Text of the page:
Main entrance (south)
New Great Northern Way campus opens for classes
Emily Carr University of Art + Design’s new campus, under construction since 2015, is ready for classes and student orientation today.
The four-storey 290,000-square-foot building designed by Diamond Schmitt Architects, is built to LEED Gold standards and cost $122.6 million. It boasts dedicated studios for advanced digital media and virtual reality design, 3D production, health design, robotics, data visualization and media, communication design, industrial design and graduate studies in all areas, in addition to spaces for traditional arts: painting, sculpture, photography, illustration, drawing, print media and ceramics.
The project is a public-private partnership (P3). Applied Arts Partners, a consortium that includes Brookfield Financial, EllisDon, Fengate Capital, Diamond Schmitt Architects, Chernoff Thompson Architects and Johnson Controls, financed, designed and constructed the campus, which it will operate and maintain for 30 years.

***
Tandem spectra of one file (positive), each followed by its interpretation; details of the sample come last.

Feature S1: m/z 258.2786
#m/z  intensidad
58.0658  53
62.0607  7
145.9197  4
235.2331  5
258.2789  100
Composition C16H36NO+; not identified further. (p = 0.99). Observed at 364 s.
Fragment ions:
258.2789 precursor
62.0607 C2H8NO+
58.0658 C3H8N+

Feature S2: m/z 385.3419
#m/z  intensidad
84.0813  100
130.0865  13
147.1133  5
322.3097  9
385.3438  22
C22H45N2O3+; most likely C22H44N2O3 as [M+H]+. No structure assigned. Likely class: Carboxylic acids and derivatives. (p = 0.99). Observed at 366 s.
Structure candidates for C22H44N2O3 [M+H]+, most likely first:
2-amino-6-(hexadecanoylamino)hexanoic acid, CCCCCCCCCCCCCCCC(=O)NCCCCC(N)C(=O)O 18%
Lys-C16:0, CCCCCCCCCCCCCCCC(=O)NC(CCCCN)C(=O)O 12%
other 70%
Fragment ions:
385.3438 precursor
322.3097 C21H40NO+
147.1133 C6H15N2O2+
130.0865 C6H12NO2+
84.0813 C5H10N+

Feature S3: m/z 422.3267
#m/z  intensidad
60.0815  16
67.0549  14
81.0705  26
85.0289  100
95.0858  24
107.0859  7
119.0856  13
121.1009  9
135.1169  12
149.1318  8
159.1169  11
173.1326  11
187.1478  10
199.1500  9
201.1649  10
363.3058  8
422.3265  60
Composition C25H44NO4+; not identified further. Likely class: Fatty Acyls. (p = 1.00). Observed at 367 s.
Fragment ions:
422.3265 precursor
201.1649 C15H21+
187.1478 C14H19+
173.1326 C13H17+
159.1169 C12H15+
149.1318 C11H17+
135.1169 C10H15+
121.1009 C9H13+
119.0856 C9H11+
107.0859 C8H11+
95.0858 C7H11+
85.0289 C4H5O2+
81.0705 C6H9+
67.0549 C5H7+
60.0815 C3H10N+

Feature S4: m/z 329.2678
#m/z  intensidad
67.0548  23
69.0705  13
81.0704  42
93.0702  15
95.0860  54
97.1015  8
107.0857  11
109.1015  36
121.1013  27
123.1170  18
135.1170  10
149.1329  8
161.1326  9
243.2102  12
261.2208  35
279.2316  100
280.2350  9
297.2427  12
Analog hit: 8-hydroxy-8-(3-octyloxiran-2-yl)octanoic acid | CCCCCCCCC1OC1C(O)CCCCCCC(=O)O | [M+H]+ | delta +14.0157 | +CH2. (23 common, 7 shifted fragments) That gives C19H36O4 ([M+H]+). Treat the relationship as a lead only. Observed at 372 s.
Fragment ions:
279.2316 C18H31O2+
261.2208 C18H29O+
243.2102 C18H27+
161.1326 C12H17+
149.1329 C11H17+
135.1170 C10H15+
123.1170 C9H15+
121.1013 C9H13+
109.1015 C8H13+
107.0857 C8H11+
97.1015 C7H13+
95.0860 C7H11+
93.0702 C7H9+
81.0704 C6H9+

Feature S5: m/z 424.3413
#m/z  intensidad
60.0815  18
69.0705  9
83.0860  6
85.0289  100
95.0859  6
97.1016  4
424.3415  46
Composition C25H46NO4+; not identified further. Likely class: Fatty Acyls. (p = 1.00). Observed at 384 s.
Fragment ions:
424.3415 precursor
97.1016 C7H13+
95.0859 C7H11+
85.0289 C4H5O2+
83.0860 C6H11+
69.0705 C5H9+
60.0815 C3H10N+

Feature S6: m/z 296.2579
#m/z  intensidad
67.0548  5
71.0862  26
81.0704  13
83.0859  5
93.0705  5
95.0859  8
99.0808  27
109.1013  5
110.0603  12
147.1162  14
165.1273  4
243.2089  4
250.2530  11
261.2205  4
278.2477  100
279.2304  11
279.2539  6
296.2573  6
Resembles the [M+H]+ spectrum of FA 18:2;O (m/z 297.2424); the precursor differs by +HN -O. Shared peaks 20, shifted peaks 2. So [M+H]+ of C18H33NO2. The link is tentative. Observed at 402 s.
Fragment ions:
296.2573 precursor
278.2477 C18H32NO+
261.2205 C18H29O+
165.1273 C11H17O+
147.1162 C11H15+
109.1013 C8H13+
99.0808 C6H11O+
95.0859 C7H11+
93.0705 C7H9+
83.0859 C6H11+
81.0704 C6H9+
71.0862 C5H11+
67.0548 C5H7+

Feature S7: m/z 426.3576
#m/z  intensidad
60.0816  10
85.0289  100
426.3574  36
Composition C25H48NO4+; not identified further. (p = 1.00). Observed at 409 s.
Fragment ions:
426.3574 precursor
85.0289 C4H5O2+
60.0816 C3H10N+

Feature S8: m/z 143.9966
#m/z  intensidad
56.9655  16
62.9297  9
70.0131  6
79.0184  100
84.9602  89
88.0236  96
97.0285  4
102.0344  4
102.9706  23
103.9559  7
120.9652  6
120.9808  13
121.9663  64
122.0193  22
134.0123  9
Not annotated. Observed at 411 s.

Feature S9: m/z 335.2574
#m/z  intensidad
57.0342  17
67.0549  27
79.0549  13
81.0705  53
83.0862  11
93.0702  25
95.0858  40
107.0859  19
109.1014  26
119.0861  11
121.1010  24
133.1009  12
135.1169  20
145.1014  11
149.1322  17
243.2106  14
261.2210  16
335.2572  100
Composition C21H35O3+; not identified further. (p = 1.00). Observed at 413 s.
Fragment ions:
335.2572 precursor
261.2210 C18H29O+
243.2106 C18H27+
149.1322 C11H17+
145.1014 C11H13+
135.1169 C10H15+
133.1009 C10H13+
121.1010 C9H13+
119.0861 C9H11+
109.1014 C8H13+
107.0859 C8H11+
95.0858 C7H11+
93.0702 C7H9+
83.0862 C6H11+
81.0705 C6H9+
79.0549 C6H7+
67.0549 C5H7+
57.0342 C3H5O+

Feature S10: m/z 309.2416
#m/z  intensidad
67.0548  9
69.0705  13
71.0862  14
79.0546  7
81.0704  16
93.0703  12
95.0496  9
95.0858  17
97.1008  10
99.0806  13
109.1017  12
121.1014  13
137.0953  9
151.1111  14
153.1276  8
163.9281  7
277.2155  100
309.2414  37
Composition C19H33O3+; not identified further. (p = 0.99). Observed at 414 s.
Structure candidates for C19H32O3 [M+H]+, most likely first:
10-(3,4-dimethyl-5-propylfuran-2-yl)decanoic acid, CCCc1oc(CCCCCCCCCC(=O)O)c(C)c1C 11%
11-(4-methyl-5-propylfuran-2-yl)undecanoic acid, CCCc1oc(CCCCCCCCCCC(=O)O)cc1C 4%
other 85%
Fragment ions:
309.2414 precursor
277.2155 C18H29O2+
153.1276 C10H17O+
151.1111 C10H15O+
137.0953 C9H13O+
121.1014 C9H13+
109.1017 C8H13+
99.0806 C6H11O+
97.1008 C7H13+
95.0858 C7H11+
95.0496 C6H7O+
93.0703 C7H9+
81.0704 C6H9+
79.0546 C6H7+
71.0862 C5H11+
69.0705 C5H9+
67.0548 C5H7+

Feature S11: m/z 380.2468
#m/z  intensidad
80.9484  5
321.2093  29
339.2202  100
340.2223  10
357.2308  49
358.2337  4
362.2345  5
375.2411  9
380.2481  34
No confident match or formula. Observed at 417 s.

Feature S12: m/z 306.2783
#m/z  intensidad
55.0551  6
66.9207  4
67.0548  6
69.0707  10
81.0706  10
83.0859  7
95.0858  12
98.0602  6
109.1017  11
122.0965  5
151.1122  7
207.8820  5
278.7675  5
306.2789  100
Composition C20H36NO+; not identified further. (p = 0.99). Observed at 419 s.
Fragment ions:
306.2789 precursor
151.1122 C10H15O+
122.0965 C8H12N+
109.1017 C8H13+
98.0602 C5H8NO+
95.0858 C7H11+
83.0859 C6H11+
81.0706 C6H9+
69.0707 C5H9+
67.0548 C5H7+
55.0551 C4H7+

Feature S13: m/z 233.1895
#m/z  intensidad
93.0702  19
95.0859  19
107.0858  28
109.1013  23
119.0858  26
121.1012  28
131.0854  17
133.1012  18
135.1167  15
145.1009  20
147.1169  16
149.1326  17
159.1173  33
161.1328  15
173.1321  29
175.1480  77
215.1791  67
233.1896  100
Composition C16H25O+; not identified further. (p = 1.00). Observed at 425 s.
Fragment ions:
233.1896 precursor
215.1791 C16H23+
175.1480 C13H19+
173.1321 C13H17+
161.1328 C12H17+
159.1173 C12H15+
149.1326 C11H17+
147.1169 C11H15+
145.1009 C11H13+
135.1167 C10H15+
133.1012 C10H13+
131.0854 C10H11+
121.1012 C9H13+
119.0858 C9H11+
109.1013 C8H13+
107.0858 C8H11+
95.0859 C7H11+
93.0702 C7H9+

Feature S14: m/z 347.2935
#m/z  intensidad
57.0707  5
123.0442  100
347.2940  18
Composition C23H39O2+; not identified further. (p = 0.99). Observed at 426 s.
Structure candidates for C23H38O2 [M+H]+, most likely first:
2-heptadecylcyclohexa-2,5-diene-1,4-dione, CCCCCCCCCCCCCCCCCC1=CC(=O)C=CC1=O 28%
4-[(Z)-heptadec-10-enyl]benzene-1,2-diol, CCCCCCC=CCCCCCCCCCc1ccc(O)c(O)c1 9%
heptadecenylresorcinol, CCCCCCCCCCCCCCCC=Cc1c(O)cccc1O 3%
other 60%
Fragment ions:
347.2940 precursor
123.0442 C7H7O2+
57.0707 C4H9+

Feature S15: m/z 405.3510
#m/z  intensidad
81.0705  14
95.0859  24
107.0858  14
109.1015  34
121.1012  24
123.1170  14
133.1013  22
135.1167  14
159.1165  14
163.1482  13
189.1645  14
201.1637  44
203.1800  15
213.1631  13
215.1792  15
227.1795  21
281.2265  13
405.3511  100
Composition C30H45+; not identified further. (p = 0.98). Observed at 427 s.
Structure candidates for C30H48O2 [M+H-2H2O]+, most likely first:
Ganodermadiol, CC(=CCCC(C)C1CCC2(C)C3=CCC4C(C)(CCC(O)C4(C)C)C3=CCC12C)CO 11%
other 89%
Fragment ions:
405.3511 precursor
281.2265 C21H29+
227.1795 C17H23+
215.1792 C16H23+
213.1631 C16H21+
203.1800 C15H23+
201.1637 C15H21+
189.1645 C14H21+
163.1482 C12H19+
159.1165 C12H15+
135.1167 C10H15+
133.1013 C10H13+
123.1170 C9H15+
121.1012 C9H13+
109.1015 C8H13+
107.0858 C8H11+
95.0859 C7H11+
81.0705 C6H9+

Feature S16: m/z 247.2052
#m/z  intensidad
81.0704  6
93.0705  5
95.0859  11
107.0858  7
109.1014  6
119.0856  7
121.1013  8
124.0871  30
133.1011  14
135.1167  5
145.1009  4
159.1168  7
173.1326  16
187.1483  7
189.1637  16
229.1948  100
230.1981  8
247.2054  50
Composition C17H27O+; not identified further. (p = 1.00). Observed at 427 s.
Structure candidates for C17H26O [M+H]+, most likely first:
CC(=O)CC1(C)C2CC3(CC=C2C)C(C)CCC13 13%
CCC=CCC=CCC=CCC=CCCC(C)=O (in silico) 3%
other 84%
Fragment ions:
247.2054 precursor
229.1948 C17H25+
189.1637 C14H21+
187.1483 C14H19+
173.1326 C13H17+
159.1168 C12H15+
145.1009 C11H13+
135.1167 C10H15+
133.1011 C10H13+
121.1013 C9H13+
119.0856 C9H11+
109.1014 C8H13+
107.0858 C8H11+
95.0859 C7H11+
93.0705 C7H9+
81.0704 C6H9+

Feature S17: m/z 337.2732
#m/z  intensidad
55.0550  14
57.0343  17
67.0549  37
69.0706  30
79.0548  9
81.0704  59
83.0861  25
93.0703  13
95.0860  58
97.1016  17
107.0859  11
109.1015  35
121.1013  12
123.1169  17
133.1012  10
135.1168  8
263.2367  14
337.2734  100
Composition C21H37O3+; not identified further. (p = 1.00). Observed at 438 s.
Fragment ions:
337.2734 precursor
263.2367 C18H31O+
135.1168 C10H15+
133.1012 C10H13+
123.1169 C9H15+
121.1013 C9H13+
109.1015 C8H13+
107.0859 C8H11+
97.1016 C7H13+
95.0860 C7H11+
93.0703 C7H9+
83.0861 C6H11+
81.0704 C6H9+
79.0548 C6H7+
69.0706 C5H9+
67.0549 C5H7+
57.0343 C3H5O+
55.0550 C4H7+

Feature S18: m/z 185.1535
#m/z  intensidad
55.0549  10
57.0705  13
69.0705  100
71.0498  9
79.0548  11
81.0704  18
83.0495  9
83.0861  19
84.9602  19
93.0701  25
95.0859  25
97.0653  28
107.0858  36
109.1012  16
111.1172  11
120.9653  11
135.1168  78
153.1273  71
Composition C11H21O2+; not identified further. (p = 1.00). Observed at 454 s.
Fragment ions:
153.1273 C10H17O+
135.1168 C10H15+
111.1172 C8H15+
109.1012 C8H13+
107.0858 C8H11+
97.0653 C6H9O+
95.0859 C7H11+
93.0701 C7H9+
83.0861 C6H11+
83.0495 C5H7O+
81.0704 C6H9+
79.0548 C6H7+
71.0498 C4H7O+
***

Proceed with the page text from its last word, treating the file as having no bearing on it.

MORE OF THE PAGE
The school has changed its name and location numerous times since it launched in 1925 as the Vancouver School of Decorative and Applied Arts on the top floor of the Vancouver School Board at 590 Hamilton Street. In 1937, it became the Vancouver School of Art and moved down the street into renovated facilities in the former Vancouver (Central) High School, then to 249 Dunsmuir Street in 1963. In 1978 it was designated a provincial institute called the Emily Carr College of Art, moving to Granville Island two years later. It began offering bachelor degrees in 1995, becoming Emily Carr University of Art + Design in 2008.
Chip and Shannon Wilson Arts Plaza, east entrance
Ron Burnett Library + Learning Commons, upper level
Ron Burnett Library + Learning Commons, mezzanine level
Dobney Foundry/ceramic kilns
Chayse Innovations 3D print studio
Soft Shop: sewing and textile lab
Gordon and Marion Smith Painting Studio
Reliance Theatre, upper level
Reliance Theatre, southwest entrance, featuring carved doors by alumnus Xwalacktun
Reliance Theatre, northwest entrance, featuring carved doors by alumnus Edwin Neel
Northwest entrance hall and stairway
Atria, view from the fourth floor looking south
Atria, view from the third floor looking north